Ethiopian garment workers are the least paid workers in the world according to a report by Quartz Africa. Demands for better pay by employees of all industrial parks in the country are advocated by the IndustriALL Global Union. Last year Ethiopia's federal government and some industries operating factories inside the country's industrial parks signed the ACT ( Action, collaboration and Transformation) initiative to solve problems related to the supply chain in the garment industry and to set a minimum living wage in Ethiopia Industrial Parks.
Hawassa Industrial Park, one of the largest industrial parks in the country, covering 400 hectare employed more than 30,000 workers excluding staff and service providers who reside in the compound according to Belay Hailemichael Ethiopian Investment Commission (EIC) representatives at Hawassa Industrial Park. He said while speaking to Addis Standard, "Before Covid-19 outbreak we had 35,000 workers. The number dropped to 26,000 after the outbreak and now we are building up our capacity and thankfully we reached 30,000."
Frustration at the onset of the outbreak coupled road blockages were the reason for the declining number of workers, he explained further. The EIC representative explained that the effects of the pandemic on the global economy resulted in a scarcity of new orders. "As the government issued new directives, we shifted to personal protective equipment (PPE) production. That's how we were able to maintain the 26,000 employees we had." Belay added.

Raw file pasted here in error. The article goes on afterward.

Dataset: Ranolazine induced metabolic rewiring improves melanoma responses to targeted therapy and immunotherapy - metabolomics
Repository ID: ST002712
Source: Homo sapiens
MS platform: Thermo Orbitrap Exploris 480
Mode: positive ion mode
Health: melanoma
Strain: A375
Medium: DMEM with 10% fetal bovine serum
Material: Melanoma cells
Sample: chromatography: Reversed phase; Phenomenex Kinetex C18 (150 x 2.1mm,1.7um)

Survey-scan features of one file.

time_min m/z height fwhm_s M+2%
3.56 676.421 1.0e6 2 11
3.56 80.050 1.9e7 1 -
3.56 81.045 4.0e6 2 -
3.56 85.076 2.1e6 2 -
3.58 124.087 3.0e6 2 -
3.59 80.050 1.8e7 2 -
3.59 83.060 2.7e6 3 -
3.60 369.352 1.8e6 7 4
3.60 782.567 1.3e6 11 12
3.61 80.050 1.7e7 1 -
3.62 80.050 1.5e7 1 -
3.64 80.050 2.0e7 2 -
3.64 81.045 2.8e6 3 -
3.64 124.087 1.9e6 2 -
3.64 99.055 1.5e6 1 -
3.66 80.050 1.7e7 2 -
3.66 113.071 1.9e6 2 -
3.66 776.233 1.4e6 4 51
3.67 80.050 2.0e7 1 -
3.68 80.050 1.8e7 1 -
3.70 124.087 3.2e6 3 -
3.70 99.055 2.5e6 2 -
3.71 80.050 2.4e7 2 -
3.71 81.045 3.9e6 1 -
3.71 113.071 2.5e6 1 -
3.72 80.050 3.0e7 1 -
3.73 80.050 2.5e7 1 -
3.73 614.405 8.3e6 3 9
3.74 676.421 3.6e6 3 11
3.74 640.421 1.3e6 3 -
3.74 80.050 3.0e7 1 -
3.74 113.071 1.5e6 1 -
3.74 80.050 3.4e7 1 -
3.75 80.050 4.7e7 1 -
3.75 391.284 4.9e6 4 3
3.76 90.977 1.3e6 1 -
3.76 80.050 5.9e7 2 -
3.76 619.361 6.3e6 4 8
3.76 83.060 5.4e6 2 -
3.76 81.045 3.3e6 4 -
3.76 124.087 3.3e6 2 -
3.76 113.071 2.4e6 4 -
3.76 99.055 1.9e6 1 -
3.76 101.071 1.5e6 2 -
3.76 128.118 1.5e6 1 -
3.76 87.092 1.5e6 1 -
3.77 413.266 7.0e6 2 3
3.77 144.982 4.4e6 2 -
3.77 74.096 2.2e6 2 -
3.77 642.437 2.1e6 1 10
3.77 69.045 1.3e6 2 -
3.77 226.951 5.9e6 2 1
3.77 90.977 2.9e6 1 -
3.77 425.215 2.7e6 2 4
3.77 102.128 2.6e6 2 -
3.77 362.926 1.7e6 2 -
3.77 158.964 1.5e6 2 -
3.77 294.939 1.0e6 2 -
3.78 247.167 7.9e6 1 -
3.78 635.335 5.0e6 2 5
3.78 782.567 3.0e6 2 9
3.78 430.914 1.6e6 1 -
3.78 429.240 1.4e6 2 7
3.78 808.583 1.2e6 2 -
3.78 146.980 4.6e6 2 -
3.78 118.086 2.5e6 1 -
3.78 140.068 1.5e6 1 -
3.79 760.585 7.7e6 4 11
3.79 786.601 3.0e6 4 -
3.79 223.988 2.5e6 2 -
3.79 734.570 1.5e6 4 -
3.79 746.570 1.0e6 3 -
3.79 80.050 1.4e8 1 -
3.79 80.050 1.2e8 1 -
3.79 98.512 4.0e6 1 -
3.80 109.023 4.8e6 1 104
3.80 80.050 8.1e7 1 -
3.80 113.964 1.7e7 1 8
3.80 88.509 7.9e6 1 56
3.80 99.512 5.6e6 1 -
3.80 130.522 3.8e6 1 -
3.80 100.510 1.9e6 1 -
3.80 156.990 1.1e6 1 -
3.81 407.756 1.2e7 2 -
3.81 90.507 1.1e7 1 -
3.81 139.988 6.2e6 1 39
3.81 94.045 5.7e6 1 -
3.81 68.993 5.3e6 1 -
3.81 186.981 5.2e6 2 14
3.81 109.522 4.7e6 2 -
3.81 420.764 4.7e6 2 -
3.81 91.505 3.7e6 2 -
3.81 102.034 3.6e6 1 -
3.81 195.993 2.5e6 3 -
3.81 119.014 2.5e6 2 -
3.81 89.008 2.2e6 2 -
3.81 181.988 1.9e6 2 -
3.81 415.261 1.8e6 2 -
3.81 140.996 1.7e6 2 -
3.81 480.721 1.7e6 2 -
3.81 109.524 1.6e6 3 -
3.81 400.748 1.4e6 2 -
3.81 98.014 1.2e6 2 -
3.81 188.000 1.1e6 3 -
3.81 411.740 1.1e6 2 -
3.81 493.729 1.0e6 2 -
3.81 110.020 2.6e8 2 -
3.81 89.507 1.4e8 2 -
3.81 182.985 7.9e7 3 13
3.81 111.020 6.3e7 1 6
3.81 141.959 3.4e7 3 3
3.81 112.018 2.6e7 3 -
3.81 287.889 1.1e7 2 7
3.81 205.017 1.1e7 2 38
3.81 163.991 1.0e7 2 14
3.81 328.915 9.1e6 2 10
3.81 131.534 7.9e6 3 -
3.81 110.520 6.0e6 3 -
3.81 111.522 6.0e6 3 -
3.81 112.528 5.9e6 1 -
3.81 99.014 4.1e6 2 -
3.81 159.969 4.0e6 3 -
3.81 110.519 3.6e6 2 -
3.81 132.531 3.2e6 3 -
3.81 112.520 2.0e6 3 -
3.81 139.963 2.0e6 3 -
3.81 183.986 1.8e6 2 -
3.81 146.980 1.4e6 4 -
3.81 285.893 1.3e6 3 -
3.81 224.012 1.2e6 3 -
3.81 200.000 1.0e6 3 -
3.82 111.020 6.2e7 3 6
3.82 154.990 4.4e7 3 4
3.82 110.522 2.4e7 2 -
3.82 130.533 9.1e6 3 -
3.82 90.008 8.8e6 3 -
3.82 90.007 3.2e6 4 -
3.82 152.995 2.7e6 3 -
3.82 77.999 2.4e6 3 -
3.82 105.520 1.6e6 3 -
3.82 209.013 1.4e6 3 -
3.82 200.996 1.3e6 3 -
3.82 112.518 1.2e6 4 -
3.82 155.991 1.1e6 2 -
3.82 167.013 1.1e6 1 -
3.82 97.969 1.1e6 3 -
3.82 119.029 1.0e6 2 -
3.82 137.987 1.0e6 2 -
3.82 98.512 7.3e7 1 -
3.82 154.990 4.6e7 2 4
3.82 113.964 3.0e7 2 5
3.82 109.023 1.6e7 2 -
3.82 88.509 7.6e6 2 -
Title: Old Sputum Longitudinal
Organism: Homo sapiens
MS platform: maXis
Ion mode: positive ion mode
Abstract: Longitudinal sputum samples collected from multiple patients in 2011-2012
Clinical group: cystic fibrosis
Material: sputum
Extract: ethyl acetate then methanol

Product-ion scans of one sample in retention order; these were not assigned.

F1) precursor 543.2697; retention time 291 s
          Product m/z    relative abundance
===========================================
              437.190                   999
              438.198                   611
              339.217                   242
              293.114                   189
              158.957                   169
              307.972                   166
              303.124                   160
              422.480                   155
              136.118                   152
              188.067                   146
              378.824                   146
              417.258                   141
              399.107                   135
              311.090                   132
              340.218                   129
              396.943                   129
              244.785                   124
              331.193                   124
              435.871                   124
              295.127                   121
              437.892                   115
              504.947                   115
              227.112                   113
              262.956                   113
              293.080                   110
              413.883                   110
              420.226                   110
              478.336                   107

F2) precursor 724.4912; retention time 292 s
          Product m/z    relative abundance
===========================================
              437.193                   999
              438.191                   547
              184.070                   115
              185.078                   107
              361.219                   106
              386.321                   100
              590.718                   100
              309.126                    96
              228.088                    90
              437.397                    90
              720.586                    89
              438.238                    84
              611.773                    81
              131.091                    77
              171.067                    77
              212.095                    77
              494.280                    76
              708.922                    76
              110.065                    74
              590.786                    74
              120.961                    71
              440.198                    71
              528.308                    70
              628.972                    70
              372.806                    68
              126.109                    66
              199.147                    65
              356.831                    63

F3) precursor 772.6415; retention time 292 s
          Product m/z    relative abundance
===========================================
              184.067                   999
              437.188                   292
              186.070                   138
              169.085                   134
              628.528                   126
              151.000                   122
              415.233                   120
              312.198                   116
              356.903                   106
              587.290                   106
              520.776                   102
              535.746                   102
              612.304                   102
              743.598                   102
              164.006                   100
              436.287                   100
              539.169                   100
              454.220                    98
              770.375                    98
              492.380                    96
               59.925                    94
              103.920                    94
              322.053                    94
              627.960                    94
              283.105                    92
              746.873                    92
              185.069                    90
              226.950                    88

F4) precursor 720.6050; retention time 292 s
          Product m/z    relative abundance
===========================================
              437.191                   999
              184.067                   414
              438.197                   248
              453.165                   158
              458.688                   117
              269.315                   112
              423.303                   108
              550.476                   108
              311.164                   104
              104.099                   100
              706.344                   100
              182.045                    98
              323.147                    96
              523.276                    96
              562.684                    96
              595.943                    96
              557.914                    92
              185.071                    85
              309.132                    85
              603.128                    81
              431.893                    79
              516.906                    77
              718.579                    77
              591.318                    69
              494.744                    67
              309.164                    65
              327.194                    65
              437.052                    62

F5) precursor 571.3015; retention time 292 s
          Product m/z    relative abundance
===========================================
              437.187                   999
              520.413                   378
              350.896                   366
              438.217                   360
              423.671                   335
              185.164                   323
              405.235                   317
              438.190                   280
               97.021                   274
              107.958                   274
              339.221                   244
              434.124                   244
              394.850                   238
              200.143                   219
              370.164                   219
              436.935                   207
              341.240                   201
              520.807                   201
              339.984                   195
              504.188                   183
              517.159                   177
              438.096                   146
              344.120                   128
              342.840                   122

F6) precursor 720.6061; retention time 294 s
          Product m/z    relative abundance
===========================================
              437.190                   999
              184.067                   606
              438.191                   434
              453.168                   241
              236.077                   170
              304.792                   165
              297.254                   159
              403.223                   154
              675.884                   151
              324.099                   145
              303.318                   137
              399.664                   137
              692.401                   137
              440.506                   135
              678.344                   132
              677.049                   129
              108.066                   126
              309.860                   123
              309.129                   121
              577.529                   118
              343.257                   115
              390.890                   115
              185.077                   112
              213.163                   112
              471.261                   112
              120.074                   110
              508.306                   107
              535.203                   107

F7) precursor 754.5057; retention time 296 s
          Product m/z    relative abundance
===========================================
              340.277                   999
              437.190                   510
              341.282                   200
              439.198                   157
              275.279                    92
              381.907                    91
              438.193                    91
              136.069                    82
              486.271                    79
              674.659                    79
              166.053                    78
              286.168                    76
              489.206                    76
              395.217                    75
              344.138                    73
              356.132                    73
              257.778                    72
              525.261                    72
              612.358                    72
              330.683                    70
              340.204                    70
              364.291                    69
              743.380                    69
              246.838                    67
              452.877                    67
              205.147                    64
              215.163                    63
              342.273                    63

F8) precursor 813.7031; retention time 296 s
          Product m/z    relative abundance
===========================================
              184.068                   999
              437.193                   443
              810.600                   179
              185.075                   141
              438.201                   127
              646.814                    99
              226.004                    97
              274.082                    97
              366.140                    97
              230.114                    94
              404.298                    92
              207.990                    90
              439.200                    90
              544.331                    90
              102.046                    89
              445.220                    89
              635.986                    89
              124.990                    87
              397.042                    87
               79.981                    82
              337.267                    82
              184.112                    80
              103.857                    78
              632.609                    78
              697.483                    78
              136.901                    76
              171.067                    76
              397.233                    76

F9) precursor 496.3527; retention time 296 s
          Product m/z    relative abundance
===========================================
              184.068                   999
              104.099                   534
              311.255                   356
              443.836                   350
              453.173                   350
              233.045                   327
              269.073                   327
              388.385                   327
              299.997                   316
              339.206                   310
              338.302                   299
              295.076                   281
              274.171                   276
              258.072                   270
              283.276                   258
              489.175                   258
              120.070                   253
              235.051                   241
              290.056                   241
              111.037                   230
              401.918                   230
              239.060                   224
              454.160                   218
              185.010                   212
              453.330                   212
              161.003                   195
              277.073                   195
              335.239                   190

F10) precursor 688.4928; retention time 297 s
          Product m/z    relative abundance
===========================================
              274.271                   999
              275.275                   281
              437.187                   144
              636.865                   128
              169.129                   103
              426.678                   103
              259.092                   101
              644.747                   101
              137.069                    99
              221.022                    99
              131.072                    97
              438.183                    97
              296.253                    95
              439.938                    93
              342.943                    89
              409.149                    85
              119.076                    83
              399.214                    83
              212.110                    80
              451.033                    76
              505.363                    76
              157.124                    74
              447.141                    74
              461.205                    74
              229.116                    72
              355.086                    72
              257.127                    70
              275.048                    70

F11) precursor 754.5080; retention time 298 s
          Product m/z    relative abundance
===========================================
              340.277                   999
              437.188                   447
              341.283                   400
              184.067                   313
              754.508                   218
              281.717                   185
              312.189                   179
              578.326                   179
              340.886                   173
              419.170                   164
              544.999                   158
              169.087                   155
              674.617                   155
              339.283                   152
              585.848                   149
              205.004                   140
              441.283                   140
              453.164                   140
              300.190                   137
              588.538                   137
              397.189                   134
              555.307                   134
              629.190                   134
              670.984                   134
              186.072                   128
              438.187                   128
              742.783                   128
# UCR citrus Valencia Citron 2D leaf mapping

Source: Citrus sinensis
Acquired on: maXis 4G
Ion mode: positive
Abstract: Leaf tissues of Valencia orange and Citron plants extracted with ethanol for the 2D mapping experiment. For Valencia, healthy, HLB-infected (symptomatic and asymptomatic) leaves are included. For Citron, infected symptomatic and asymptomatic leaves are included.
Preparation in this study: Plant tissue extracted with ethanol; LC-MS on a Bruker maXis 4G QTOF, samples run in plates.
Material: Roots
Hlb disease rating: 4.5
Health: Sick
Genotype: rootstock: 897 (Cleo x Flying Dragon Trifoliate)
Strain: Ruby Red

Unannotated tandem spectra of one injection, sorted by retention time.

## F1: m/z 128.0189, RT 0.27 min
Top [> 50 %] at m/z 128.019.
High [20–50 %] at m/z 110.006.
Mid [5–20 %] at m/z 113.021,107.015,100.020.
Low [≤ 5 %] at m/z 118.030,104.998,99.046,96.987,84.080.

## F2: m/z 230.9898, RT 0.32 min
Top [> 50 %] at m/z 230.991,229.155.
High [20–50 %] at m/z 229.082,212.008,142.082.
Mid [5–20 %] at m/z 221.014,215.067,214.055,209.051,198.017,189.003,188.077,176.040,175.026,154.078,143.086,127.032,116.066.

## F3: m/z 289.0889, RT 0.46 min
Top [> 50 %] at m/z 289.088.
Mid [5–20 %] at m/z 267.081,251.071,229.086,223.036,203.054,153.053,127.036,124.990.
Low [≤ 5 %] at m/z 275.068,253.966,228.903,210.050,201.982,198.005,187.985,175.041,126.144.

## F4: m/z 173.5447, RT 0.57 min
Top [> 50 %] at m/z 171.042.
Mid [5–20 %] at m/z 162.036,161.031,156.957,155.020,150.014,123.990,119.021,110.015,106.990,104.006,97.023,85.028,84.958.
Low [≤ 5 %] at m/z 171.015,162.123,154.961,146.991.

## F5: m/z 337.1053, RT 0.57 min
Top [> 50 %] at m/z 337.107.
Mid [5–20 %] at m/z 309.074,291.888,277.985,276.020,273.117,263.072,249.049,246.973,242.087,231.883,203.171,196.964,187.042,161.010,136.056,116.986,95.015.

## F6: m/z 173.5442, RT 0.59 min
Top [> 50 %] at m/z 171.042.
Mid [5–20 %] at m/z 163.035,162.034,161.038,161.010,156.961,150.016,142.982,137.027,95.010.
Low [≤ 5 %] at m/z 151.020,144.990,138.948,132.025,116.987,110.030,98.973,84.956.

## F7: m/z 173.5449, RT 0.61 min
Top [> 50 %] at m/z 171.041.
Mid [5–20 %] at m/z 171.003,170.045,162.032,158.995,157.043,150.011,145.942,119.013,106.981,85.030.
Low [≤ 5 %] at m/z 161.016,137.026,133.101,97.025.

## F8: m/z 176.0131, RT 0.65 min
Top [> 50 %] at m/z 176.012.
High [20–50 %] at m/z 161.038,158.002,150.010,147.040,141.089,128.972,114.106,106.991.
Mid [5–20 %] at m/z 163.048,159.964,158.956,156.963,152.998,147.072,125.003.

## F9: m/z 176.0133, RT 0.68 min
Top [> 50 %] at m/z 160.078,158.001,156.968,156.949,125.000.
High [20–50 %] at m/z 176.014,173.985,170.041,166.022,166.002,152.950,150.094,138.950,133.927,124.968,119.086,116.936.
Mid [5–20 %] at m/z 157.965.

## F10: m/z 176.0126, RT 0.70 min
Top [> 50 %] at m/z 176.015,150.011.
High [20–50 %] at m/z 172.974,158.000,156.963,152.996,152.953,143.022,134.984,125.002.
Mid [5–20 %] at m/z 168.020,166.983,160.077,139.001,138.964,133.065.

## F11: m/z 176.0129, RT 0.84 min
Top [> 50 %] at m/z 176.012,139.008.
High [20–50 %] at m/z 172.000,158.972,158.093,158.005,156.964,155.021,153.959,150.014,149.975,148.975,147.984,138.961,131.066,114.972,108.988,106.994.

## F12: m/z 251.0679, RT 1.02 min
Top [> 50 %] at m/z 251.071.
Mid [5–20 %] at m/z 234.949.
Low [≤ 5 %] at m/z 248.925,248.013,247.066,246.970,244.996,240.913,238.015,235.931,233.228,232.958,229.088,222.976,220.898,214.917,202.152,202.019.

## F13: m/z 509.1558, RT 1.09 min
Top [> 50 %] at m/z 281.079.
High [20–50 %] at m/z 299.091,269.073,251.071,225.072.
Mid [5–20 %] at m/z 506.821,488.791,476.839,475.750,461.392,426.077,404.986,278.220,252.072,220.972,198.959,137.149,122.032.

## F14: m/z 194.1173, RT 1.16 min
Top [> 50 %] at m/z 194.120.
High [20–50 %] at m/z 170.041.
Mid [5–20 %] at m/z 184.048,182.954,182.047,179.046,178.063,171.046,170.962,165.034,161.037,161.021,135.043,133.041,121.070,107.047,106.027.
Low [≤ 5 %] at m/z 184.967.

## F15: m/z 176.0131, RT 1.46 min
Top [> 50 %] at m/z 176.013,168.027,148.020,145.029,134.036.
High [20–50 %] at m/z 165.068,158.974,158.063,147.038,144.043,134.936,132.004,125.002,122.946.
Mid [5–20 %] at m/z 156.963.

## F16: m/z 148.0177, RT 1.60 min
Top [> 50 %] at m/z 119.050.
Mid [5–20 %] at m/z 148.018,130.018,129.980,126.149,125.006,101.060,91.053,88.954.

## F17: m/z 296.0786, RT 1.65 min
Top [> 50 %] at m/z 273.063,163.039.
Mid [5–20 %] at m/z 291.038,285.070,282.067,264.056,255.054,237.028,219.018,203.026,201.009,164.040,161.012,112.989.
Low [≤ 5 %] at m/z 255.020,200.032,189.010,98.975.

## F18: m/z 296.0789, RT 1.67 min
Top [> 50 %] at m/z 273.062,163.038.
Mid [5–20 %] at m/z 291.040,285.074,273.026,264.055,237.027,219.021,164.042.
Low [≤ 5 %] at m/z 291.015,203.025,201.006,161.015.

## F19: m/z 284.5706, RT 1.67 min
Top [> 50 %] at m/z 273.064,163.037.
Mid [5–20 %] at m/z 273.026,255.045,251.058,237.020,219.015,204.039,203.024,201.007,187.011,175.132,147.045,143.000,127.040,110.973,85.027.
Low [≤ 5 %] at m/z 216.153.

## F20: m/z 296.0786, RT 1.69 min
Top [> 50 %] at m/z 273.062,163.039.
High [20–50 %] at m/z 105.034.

According to the EIC representative at Hawassa Industrial Park , there are 24 companies operating in Hawassa Industrial Park. 23 of them are fully operational while one is yet to be fully operational. Speaking about wages, the EIC representative said, "At the beginning of operations, wages were low but through time it improved significantly, " he continued, "Currently we are in the fifth year of production and from the second year we introduced incentives which encouraged workers in the park."